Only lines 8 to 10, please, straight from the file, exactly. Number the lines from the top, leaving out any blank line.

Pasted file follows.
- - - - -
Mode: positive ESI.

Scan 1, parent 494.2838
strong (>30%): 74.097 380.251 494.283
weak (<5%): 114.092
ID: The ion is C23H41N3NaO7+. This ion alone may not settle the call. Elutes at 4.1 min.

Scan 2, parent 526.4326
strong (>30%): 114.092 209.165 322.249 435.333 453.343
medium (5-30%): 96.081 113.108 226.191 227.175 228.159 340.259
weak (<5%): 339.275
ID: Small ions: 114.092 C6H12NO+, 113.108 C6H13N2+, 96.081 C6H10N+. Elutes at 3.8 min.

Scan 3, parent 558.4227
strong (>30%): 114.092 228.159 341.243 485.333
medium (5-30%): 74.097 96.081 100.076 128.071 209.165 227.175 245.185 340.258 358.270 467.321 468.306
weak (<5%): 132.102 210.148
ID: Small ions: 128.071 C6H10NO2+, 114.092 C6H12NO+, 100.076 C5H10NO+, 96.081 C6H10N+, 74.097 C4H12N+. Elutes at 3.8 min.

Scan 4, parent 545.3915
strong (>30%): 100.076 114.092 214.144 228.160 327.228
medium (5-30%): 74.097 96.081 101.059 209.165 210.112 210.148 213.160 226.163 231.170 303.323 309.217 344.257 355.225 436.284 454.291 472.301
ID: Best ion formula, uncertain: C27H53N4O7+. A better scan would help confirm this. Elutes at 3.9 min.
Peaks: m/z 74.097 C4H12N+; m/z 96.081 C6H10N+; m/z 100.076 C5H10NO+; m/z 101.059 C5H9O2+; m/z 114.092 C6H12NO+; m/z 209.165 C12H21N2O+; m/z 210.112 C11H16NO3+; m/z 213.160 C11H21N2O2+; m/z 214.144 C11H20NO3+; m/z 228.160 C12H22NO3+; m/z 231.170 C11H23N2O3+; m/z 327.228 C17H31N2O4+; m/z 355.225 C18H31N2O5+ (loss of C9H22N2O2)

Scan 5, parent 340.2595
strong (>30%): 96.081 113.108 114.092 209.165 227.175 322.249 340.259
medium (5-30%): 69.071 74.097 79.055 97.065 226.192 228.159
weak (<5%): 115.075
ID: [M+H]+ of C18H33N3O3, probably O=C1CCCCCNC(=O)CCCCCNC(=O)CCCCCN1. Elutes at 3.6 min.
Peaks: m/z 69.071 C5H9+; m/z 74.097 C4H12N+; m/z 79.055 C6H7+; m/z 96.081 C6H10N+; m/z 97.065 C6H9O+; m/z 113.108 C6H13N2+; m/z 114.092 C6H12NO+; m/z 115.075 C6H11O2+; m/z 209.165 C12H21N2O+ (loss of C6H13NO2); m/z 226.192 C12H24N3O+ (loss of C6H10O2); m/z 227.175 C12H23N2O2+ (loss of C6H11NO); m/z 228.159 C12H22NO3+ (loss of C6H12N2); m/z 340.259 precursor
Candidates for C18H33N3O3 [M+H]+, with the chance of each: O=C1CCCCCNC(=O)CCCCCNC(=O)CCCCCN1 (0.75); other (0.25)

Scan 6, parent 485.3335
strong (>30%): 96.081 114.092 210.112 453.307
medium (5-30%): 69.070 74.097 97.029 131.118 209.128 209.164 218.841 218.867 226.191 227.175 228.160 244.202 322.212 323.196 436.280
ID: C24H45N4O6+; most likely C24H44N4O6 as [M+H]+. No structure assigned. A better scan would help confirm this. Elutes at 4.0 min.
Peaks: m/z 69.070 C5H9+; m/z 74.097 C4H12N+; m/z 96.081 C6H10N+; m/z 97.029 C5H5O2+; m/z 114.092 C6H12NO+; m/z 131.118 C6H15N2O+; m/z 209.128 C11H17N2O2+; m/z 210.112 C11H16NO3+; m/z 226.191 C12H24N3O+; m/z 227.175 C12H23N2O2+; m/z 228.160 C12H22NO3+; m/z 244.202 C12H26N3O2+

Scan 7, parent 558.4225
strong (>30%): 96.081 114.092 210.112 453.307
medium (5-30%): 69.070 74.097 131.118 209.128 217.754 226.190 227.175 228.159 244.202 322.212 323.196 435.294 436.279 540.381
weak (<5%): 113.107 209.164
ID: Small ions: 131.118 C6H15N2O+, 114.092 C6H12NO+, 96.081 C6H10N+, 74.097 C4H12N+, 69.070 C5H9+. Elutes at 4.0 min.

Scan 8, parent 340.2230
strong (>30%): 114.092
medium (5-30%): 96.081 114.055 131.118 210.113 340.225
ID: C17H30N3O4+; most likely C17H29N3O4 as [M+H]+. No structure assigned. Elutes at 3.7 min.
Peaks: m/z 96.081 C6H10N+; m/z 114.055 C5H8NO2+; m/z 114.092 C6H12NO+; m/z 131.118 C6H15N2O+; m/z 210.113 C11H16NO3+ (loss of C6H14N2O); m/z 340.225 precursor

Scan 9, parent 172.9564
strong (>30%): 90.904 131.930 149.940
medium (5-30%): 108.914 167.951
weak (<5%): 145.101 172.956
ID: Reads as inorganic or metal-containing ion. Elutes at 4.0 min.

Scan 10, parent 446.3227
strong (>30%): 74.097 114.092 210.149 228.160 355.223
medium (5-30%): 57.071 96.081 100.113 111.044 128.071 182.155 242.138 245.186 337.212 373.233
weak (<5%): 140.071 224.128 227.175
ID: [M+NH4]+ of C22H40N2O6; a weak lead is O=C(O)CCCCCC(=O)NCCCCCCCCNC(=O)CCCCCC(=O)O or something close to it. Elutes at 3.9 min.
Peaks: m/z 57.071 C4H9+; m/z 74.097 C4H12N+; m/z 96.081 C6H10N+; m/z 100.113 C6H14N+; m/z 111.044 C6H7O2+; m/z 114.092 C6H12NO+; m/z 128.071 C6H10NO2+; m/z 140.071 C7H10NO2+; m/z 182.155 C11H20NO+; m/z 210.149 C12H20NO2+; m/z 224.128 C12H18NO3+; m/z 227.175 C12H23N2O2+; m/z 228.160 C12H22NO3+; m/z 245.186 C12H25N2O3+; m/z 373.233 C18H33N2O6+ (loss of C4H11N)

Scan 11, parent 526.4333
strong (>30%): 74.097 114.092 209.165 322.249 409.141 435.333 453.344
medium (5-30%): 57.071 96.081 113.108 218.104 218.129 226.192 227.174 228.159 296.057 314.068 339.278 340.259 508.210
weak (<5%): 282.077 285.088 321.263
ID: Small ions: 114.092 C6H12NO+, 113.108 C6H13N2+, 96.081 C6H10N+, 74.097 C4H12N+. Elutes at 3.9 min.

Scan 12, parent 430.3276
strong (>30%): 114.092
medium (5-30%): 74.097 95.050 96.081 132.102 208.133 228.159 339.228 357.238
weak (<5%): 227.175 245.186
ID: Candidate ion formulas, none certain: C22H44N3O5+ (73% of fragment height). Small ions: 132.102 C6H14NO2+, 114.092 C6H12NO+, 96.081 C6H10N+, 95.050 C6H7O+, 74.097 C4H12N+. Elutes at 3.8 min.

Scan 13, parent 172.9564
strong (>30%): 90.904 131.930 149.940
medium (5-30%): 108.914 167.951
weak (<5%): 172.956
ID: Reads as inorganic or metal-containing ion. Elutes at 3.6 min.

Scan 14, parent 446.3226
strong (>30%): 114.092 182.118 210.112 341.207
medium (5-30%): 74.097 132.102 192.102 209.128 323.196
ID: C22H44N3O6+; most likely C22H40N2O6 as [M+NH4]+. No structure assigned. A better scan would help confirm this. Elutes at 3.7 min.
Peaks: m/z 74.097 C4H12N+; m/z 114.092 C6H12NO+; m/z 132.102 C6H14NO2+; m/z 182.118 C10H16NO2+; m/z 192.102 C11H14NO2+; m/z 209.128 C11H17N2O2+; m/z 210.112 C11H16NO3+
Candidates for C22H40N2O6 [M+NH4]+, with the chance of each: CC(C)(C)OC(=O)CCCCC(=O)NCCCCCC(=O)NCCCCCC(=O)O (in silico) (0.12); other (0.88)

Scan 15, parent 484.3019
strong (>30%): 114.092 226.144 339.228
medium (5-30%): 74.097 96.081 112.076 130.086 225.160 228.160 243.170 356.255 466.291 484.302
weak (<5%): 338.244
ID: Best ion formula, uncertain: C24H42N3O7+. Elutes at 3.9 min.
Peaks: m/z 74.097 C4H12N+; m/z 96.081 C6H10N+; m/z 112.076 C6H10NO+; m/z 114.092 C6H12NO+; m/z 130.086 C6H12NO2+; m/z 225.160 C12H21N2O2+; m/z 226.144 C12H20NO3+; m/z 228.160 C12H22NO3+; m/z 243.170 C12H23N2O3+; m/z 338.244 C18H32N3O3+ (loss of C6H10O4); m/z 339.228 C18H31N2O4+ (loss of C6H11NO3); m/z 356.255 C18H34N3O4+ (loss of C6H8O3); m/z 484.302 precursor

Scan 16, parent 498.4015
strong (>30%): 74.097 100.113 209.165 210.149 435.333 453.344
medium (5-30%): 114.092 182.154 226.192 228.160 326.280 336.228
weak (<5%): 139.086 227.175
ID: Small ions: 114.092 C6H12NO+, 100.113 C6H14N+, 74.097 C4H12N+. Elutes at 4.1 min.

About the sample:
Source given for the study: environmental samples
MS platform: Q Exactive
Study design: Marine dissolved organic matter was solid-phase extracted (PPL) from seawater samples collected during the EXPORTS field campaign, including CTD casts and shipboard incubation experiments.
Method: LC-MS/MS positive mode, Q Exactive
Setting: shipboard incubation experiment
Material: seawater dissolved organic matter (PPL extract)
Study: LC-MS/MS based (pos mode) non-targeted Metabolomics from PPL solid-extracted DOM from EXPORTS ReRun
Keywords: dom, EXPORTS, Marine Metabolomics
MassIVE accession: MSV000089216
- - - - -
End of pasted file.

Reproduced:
medium (5-30%): 96.081 113.108 226.191 227.175 228.159 340.259
weak (<5%): 339.275
ID: Small ions: 114.092 C6H12NO+, 113.108 C6H13N2+, 96.081 C6H10N+. Elutes at 3.8 min.